A University of Birmingham emeritus professor and outstanding immunologist is among scientists who have been created Fellows of the Royal Society, it was announced today.

Professor Ian MacLennan, former head of the division of Immunology (now the School of Immunity and Infection) joins 43 other eminent scientists who are newly elected to the distinguished status. The expansion of the universe, genetics, the exploration of Saturn and its moons and the appliance of science are among the fields of expertise of Professor MacLennan’s co-Fellows.

According to the Royal Society’s commendation, Professor MacLennan has made ‘several landmark contributions to immunology and especially to our understanding of antibody production. His classic experiments led him to propose a role for germinal centres in affinity maturation of antibody responses by a process of hypermutation followed by antigen-mediated selection.

‘Subsequently, he identified the basis of the multi-step selection process that protects against autoantibody production. He also first discovered marginal zone B cells and identified how they counter encapsulated bacterial infection. His early work revealed and characterised the cells now termed NK cells and their capacity to kill antibody-coated nucleated cells. ‘ 

Professor MacLennan was the founding director of the Birmingham University Medical Research Council Centre for Immune Regulation. This centre allows a multidisciplinary approach to the study of the regulation of immune responses that protect from infection but can also cause diseases such as rheumatoid arthritis and juvenile onset diabetes.

He commented: ‘I am delighted to receive this recognition of the work we have done in University of Birmingham Medical School over the last 30 years on the way antibodies that can efficiently protect us from infection are produced in responses to vaccines. ‘

Professor Lawrence Young, Pro-Vice-Chancellor and Head of the College of Medical and Dental Sciences, said: ‘This is well-deserved recognition for an outstanding scientist and clinician. Apart from Ian’s seminal contributions to our understanding of B cell physiology, he has also made a significant impact on the clinical management of multiple myeloma. Ian represents the truly translational scientist – using his understanding of fundamental biological processes to improve patient care.’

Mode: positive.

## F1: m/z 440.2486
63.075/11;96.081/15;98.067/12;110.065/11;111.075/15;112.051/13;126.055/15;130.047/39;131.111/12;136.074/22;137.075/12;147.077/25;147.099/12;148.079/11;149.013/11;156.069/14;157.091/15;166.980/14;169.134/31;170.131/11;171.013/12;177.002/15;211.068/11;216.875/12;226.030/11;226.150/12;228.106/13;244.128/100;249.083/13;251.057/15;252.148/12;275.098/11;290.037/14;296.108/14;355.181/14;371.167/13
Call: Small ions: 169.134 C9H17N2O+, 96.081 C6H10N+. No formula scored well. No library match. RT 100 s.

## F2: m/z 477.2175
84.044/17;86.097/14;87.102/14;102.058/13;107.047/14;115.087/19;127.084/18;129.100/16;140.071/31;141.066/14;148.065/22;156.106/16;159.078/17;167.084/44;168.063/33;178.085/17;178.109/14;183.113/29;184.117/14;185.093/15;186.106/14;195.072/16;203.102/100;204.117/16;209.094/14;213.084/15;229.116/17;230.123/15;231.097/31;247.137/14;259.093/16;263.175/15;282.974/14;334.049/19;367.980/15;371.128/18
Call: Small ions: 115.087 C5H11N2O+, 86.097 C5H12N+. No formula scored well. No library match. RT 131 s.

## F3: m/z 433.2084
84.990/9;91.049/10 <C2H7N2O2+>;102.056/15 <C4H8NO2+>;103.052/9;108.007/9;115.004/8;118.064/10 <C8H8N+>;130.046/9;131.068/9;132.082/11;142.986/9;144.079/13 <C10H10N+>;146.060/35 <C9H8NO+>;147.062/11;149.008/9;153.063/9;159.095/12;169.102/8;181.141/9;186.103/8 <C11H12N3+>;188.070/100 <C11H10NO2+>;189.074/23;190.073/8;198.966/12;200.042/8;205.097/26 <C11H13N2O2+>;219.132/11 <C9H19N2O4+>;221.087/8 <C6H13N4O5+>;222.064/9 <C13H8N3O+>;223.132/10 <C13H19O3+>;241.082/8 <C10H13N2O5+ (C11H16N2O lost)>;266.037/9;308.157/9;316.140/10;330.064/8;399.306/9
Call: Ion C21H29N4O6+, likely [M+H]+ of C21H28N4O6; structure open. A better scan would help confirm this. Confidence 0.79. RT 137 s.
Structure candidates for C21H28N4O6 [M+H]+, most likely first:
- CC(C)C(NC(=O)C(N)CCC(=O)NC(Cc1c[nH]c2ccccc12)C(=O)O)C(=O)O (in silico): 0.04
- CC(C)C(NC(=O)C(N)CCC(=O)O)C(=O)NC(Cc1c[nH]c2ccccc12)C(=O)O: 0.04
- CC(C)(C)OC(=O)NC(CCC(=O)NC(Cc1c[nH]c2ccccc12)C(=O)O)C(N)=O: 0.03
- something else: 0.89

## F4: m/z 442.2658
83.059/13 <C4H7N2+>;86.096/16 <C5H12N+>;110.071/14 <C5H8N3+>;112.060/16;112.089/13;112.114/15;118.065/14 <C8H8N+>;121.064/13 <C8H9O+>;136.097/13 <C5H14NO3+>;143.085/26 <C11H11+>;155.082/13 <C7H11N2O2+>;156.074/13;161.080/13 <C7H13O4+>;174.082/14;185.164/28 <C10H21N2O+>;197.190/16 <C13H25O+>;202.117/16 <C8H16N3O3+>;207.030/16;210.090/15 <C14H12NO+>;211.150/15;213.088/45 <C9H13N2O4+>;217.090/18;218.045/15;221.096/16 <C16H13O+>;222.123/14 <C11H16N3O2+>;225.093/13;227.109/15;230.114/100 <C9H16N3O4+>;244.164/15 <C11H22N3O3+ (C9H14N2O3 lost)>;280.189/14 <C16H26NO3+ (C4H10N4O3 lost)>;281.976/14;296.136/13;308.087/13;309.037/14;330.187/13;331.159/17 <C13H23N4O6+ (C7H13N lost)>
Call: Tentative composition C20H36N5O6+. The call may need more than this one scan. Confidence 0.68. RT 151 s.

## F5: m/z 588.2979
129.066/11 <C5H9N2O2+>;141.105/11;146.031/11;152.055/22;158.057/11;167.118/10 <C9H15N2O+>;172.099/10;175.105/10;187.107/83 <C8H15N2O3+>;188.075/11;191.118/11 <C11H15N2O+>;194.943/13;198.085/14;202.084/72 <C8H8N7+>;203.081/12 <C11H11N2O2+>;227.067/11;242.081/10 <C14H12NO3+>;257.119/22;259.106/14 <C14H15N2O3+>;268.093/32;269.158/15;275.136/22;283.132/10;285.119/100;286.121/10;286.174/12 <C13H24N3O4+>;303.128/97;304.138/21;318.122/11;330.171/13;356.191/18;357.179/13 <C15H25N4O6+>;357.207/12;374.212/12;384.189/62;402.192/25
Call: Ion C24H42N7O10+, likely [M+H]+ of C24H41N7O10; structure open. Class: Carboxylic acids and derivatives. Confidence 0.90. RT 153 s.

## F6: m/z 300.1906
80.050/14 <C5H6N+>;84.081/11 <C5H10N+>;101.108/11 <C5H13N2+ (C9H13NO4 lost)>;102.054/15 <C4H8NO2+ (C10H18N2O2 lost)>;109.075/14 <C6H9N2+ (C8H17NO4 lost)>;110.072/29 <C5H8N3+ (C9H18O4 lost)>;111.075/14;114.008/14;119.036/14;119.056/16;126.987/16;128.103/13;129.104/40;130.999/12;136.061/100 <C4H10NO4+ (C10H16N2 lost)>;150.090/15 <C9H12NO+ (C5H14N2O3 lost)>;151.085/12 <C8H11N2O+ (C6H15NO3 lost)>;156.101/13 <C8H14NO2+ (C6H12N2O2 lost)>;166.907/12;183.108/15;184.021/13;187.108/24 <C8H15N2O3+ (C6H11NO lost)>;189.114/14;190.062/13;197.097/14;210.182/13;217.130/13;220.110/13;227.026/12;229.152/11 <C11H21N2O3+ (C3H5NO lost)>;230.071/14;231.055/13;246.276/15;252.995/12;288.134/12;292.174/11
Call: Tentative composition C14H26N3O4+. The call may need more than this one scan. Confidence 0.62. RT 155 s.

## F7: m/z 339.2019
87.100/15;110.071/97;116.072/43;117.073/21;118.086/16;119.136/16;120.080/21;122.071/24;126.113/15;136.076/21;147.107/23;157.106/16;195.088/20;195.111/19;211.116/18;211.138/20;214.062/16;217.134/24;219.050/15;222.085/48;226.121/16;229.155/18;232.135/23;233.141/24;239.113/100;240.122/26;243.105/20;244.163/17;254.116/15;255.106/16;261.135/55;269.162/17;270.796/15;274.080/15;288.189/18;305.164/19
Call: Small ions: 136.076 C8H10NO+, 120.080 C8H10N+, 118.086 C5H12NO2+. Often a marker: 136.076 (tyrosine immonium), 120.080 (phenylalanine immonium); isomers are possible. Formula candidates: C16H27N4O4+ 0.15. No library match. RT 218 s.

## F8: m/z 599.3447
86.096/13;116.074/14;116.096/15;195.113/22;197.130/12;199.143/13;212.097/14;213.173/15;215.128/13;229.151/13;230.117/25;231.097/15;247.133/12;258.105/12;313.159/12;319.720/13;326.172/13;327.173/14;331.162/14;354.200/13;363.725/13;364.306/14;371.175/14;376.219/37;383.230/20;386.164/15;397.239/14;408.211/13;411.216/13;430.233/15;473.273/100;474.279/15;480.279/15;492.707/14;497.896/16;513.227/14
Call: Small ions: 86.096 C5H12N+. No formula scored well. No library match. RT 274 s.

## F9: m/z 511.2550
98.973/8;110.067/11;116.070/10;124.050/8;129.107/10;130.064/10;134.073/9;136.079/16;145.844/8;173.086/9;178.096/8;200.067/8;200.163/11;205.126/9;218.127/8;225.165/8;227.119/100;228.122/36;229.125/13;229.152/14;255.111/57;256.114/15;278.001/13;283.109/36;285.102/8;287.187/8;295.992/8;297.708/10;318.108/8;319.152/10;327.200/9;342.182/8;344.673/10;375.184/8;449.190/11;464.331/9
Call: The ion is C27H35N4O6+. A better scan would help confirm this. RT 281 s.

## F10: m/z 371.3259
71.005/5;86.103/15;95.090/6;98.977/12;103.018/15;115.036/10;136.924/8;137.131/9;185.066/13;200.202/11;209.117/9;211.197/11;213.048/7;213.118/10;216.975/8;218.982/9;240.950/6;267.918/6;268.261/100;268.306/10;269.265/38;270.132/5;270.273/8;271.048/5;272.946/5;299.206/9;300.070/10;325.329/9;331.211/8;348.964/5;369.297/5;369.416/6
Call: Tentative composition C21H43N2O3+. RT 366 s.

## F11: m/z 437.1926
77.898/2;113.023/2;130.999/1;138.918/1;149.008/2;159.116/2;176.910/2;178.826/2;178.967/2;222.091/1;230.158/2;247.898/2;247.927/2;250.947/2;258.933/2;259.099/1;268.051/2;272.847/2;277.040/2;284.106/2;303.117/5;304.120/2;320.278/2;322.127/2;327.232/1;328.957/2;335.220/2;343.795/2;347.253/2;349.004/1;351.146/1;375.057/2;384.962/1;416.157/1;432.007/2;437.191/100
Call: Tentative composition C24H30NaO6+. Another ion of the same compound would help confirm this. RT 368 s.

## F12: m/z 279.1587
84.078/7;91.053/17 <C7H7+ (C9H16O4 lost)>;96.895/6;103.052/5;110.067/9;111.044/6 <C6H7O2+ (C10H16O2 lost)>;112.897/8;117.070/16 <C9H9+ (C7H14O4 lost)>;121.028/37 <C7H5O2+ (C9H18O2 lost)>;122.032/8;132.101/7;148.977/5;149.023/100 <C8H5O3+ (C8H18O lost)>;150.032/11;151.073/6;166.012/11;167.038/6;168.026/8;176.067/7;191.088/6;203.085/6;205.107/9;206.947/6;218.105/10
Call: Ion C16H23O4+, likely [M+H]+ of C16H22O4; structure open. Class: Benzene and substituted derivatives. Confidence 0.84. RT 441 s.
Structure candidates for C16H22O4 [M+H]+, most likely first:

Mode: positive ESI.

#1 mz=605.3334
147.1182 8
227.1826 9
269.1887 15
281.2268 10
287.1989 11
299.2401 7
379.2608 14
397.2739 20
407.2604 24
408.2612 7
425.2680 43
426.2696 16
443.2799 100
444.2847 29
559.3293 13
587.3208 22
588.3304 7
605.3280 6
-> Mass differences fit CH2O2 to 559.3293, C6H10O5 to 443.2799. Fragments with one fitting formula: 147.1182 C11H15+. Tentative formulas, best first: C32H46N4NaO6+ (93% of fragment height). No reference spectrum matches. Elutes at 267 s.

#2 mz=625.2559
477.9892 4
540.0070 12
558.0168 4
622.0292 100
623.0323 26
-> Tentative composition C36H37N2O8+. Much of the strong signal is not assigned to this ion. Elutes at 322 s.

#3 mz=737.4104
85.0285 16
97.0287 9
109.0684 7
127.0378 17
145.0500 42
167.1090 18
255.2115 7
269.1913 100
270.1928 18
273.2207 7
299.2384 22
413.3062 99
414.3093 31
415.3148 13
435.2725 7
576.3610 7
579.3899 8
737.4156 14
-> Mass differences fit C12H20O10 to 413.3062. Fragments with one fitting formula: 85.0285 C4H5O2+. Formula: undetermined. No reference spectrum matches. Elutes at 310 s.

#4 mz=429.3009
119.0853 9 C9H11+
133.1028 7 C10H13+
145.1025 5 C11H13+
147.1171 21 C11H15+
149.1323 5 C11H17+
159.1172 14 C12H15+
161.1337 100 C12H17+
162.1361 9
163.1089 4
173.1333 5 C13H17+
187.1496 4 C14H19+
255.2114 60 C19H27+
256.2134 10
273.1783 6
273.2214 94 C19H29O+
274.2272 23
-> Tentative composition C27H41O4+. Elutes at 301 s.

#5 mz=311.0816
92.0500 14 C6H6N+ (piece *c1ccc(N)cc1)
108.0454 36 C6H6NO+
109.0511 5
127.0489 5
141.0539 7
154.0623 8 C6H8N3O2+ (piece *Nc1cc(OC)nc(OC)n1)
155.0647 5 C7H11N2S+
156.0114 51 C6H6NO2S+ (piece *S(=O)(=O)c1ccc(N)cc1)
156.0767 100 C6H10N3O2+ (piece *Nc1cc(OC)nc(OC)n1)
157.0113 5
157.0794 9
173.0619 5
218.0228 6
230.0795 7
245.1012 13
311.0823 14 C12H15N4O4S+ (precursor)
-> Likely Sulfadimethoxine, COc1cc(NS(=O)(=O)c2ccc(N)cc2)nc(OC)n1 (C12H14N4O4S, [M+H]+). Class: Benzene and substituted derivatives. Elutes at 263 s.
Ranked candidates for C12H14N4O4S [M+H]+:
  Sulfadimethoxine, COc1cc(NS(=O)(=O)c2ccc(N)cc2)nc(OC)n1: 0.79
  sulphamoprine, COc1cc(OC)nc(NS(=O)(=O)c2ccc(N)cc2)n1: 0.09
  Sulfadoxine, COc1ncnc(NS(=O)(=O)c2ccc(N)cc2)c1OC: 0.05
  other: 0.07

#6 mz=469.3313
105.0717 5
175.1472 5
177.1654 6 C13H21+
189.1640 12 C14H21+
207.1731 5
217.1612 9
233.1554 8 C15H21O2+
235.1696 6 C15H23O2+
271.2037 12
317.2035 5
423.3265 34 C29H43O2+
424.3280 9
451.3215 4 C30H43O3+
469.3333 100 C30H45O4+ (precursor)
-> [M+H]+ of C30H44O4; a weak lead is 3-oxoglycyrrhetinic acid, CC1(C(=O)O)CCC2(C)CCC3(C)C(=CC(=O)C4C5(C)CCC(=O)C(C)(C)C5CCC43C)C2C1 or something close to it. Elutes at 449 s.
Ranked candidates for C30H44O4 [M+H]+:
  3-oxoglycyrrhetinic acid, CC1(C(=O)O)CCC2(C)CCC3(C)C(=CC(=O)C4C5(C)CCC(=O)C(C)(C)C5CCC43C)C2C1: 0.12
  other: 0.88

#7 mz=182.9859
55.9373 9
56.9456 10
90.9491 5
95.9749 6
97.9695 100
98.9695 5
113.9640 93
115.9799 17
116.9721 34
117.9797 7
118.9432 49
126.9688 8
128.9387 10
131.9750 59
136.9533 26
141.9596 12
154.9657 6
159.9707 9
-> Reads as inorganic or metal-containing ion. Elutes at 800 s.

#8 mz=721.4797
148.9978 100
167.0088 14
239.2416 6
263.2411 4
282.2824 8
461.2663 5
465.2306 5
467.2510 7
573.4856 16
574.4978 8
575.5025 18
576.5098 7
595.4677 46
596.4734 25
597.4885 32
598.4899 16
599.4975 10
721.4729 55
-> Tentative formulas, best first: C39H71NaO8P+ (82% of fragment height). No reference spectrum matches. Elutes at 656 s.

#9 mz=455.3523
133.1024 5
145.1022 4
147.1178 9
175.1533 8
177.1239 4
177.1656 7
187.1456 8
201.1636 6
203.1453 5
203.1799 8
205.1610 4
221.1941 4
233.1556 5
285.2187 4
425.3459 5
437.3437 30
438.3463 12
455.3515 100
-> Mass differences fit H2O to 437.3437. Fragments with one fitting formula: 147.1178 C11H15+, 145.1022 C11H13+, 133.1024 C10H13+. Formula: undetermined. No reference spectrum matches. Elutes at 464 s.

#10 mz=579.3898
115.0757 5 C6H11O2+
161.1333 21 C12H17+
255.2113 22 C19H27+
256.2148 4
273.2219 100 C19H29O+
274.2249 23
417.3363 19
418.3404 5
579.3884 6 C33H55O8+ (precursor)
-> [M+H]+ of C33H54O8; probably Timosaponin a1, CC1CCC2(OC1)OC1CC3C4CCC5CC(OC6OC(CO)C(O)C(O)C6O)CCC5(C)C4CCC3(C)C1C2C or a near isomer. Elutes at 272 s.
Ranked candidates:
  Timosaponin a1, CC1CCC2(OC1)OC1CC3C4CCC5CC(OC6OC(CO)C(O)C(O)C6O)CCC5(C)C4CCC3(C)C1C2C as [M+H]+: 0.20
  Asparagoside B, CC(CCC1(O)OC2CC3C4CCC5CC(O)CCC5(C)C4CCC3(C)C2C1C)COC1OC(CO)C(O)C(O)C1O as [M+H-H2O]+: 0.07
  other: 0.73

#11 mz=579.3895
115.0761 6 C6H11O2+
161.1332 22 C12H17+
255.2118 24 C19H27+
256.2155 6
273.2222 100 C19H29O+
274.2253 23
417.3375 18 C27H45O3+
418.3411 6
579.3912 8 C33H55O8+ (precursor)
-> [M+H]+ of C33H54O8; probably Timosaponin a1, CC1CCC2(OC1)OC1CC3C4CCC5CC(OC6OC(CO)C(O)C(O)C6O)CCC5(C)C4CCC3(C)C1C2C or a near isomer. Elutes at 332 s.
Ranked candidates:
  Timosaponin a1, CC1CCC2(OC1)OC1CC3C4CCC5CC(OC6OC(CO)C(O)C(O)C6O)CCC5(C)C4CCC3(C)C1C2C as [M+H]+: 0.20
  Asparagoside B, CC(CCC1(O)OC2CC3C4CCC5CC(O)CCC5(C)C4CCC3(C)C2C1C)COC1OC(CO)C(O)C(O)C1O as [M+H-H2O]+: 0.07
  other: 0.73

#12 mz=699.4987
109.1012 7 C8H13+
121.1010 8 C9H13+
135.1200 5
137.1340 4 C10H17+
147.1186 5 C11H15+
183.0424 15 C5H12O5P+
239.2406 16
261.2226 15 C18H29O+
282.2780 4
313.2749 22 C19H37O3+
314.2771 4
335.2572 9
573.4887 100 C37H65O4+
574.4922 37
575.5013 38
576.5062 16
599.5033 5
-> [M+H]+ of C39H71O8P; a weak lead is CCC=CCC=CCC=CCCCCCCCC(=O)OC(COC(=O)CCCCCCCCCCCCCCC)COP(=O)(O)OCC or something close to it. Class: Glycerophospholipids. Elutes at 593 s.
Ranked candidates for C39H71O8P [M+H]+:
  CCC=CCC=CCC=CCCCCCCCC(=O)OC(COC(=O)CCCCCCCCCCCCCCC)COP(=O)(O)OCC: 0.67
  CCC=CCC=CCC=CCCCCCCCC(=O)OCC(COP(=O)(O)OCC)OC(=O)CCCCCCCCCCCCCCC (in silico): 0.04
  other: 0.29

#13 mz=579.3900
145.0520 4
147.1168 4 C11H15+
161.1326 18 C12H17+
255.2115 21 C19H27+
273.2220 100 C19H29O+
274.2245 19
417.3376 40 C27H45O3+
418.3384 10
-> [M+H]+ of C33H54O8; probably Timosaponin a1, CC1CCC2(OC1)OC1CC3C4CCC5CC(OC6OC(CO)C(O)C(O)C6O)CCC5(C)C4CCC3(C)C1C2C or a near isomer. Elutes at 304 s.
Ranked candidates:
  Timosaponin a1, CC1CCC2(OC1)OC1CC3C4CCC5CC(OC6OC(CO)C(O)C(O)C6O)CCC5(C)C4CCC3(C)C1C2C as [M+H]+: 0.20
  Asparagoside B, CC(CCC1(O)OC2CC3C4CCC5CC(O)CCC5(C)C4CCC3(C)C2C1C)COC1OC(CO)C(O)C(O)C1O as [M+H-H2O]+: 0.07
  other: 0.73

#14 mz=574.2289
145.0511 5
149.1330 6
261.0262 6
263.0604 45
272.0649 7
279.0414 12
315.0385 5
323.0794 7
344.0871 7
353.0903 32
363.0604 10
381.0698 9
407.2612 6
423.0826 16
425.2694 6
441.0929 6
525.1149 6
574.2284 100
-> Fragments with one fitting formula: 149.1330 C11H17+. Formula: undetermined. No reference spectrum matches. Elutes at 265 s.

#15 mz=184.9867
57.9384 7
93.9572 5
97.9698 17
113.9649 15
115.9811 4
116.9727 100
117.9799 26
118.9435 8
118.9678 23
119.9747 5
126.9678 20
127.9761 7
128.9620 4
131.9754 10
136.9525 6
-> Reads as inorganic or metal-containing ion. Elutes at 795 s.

Sir Paul Nurse, President of the Royal Society and University of Birmingham alumnus, added: ‘Science impacts on most aspects of modern life, improving our understanding of the world and playing an increasing role as we grapple with problems such as feeding a growing global population and keeping an ageing home population healthy. These scientists who have been elected to the Fellowship of the Royal Society are among the world’s finest.  They follow in the footsteps of luminaries such as Newton, Darwin and Einstein and I am delighted to welcome them into our ranks.’

 Further information can be found at http://royalsociety.org/about-us/fellowship/new-fellows-2012

Professor Ian Calman MuirMacLennan CBE

FMedSci FRS     

Notes to editors:

1. The Royal Society is a self-governing Fellowship of many of the world’s most distinguished scientists drawn from all areas of science, engineering, and medicine. The Society’s fundamental purpose, as it has been since its foundation in 1660, is to recognise, promote, and support excellence in science and to encourage the development and use of science for the benefit of humanity.